Birmingham, AL — Birmingham’s historic Lyric Theatre undergoing restoration

ALBirmingham’s historic Lyric Theatre undergoing restoration
By Mark Hughes Cobb | Published by
June 20, 2013

On a downtown Magic City street in the early 20th century, the country’s biggest stars strode the stage of a fabulous theater, comparable in glitz and grandeur to the best houses of New York.

And they were live, real 3-D, not flattened on the silver screen of the yet-to-come Alabama Theatre across the street: the brothers Marx, Mae West, Buster Keaton (with his family act), Will Rogers, Sophie Tucker, Fred Allen, Rube Goldberg, Jack Benny, Milton Berle, Roy Rogers and yes, Trigger, trod the boards of the fabulous vaudeville-centered Lyric Theatre, at 1800 34th Ave. N. in Birmingham.

But the movies killed vaudeville, or at least mortally wounded the idea of taking acts out on the road, when they could so easily be filmed and back in their trailers for lunch. So after a heyday from 1914 to about 1927, the Lyric began to fade in the glow of its cross-the-street neighbor, the lavish Alabama. It closed in 1958, only to sputter open in the ’70s as an art-film house, then in the ’80s for a brief run as a porn-film house, before shutting down again.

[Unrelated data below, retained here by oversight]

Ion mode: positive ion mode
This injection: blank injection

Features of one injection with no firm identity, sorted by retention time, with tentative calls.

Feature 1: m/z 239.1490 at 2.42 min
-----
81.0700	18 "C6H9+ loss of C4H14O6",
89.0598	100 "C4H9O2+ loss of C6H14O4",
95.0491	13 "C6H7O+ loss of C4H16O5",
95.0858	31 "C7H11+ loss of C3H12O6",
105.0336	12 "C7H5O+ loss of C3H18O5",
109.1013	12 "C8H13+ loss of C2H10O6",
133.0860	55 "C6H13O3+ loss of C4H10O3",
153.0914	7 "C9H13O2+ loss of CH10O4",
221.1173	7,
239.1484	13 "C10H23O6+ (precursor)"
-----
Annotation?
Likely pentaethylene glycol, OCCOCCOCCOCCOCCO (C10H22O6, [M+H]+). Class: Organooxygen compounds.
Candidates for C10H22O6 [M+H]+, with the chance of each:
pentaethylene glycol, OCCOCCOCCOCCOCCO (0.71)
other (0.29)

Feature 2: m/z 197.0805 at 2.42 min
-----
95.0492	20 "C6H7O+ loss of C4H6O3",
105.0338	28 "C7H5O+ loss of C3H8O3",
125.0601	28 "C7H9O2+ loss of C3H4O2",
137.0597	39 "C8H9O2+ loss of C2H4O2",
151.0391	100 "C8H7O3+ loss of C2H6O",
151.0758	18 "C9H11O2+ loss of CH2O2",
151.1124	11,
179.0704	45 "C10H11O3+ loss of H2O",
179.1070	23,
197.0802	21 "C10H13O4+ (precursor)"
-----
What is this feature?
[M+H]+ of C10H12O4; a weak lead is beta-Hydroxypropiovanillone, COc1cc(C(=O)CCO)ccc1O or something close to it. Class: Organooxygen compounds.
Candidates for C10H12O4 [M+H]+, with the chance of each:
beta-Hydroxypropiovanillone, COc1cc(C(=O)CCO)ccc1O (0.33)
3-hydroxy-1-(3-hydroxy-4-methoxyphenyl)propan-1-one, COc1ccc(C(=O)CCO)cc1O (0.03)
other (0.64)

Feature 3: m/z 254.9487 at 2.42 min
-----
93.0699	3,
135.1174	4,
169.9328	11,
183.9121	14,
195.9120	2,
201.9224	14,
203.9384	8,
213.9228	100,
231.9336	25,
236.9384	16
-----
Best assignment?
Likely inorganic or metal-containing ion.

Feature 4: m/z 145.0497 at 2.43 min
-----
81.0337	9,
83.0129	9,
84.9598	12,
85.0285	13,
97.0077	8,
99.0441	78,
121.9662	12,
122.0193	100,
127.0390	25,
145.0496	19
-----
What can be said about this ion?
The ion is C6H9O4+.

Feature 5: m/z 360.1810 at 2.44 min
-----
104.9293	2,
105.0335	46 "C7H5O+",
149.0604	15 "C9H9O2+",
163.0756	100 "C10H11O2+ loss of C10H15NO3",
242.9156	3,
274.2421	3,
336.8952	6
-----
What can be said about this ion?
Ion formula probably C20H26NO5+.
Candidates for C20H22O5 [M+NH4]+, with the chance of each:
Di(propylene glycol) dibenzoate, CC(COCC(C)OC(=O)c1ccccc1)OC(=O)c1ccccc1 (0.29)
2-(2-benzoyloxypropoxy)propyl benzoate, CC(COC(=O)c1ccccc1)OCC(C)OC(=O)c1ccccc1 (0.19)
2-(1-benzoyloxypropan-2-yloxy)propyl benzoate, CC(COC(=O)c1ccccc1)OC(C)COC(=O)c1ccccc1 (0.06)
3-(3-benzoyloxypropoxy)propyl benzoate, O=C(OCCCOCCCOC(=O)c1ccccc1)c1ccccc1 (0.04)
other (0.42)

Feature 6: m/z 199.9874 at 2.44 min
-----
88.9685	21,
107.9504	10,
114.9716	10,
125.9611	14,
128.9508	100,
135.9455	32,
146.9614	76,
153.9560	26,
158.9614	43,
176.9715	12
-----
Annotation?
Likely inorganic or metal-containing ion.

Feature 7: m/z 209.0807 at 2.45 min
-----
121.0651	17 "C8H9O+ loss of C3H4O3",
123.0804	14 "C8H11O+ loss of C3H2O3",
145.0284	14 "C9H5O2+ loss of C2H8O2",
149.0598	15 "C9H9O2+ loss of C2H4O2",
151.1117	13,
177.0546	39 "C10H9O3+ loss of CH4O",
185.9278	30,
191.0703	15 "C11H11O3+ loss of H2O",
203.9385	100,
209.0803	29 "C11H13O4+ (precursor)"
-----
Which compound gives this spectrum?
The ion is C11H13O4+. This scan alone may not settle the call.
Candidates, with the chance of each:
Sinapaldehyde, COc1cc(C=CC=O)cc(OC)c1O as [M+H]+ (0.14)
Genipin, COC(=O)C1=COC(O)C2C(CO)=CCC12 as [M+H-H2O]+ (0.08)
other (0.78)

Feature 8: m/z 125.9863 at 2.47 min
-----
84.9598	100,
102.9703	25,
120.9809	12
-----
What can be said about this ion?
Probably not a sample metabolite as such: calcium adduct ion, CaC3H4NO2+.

A beauty shop moved into the lobby area about that time, effectively blocking off the Lyric, which once sat more than 1,500 people in ice-conditioned comfort — a primitive fan system blew air past an estimated 2 tons of ice per day — where blacks and whites watched shows together, a first in Birmingham, although the blacks had to sit in the highest of two steep balconies. A water tank near the stage allowed for aquatic acts.

When Birmingham Landmarks Inc., which was created to renovate and restore the Alabama, broke through that old shop, it was like uncovering a thought-lost King Tut’s tomb, said Brant Beene, executive director for the Alabama and Lyric Theatres.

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